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There was an urgent need to find a means by which some form of practical assistance could be delivered in time for Christmas. I discussed that with the British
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Retail Consortium, which agreed to attempt to put together a good-will gesture supported by donations from its member businesses. However, it subsequently came to the view that there were too many serious practical difficulties in the way of its organising a workable and timely form of assistance, so it asked me to think again.

Those difficulties were very real. The company had no record of its customers, only its agents. It had no information on what individual customers had ordered. There were no vouchers ready for distribution. The cessation of trading created a tangle of legal claims that had to be sorted out. The company had ordered only some of the food items needed to make up the hampers. There were also legal issues relating to the ownership of the agent list and the hampers. Despite those difficulties, the BRC still expressed a willingness to help, which set in train the decision to examine how we could get over those hurdles and find a way forward.

I was able to announce to Parliament on 7 November that my private office and I had held talks with the Family Fund, a registered charity with 30 years’ experience of helping disadvantaged families. From those discussions, a dedicated voucher fund, the Farepak Response Fund, was born. I am grateful for the assistance of the Charity Commission and Companies House for enabling all the legal paperwork needed to establish the charity to be completed in a matter of days, rather than weeks or months. The fund has since received donations amounting to more than £6.8 million. Some £340,000 came from individual donations, a substantial number of which were eligible for gift aid. The Family Fund, with the aid of Park Group, has now sent out those donations in the form of vouchers. Park Group itself donated more than £1 million to the fund, and, at its own expense and using its expertise, ensured that vouchers were printed and distributed to agents throughout the United Kingdom.

I noted what my hon. Friend said about the situation Swindon and I give her a commitment that I will check that as a matter of urgency. However, the first packets were sent out on 5 December and I understand that all the packages have now gone out for delivery, a week in advance of the target date of 18 December.

We have appointed the firm of accountants Grant Thornton. It has kindly agreed to audit the accounts for a nominal fee of only £1, which is purely for legal reasons. Once the audit is completed, in addition to the normal filing with the Charity Commission, I will place a copy of the accounts in the Library of the House for hon. Members’ consideration.

An even more complicated problem was what to do with the hampers. A solution was found only last week. Let me make it clear to the House that the hampers are not the wicker baskets that we perhaps imagine. Farepak customers could make a variety of choices about items for the table on Christmas day. In practice, the hampers came as boxed packages, not baskets, and a number of packages would make up the particular hamper that had been ordered. They held the sort of things that we would all usually have on our table on Christmas day and Boxing day. Some 8,000 agents had sent in orders. Farepak had ordered packages to be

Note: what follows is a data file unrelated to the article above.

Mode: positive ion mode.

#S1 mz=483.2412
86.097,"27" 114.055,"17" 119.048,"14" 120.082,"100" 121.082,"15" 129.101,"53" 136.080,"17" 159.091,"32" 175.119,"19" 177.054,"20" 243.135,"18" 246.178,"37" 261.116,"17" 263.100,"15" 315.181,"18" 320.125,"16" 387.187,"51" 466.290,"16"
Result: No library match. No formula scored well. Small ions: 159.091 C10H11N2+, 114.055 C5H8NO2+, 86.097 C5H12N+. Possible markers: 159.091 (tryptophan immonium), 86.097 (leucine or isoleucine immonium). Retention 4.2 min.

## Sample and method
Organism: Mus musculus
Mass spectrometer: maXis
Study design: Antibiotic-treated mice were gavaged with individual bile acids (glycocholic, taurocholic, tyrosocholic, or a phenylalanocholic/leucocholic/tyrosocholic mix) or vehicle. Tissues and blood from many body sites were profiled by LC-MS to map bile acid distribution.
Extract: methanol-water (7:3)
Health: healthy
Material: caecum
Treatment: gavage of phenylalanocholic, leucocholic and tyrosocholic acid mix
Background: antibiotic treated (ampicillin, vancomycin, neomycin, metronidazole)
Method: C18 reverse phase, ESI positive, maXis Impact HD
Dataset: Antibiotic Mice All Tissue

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made up for some of the orders, but not all. It had expected to complete the orders closer to Christmas, but went insolvent first.

Some 19,000 packages had been made up and were deliverable, and they were held in a warehouse in Wakefield in west Yorkshire. In addition, there was a quantity of frozen food in another warehouse that is under different ownership. The Family Fund has not been able to find a practical way of delivering that frozen food, so the administrators are seeking to sell it off for the benefit of the creditors. As for the non-frozen packages, the fund has been offered free delivery by Home Delivery Network Ltd, which is one of the few companies with a distribution network spanning the country, and it can deliver directly to all agents in England, Scotland, Wales and Northern Ireland.

This is the busiest time of year for logistics companies—they are delivering a parcel every 17 seconds—so I am grateful that the company was able to offer its assistance. It is not only delivering the hampers, but sending a letter to every agent, explaining how the good-will gesture was distributed. As with Pawsons, a small family company that warehoused the hampers, Home Delivery Network Ltd provided all its labour and logistics free of charge. That service would otherwise have cost the companies concerned about £500,000—money that would have had to come from the fund. The lorries started rolling yesterday, and the first agents and customers got their hampers yesterday and today, ahead of schedule. Over the next few days, all 19,000 hampers will be distributed in England, Wales, Scotland and Northern Ireland.

I stress that it has not been possible to send to each agent exactly what was ordered, or even a proportion of what was ordered, as there are simply not enough packages, so the agents will simply select from what is available. The distribution of the packages will provide more value for the families than any available alternative would have done. I re-emphasise that the hampers are in addition to the vouchers already sent out. It is important to remember that the money used to purchase the hampers goes back into the administrators’ pot, and will be distributed back to the creditors—the Farepak families.

If we had not acted, the families would have been hit with a double whammy: they would not have received the goods for which they had paid, and the administrators would have gone on paying for storage—a cost that would have come out of the funds that are eventually to go to the families. The administrators might even have had to pay for the eventual disposal and destruction of the goods, and again, those costs would have come out of the money that is to go to the families.

The easy thing would have been to leave the hampers where they were; it was more difficult to find a way of making better use of them, but in taking that difficult decision, we did what was right for the families. I am pleased that we were able to find a way to take that action. There are many other channels through which direct and indirect assistance is reaching the families. The administrators have already refunded payments received after 13 October, and they are applying to the court for a ruling that all payments received between 11 October, when the company ceased trading, and 13 October, should be returned in full, too. That would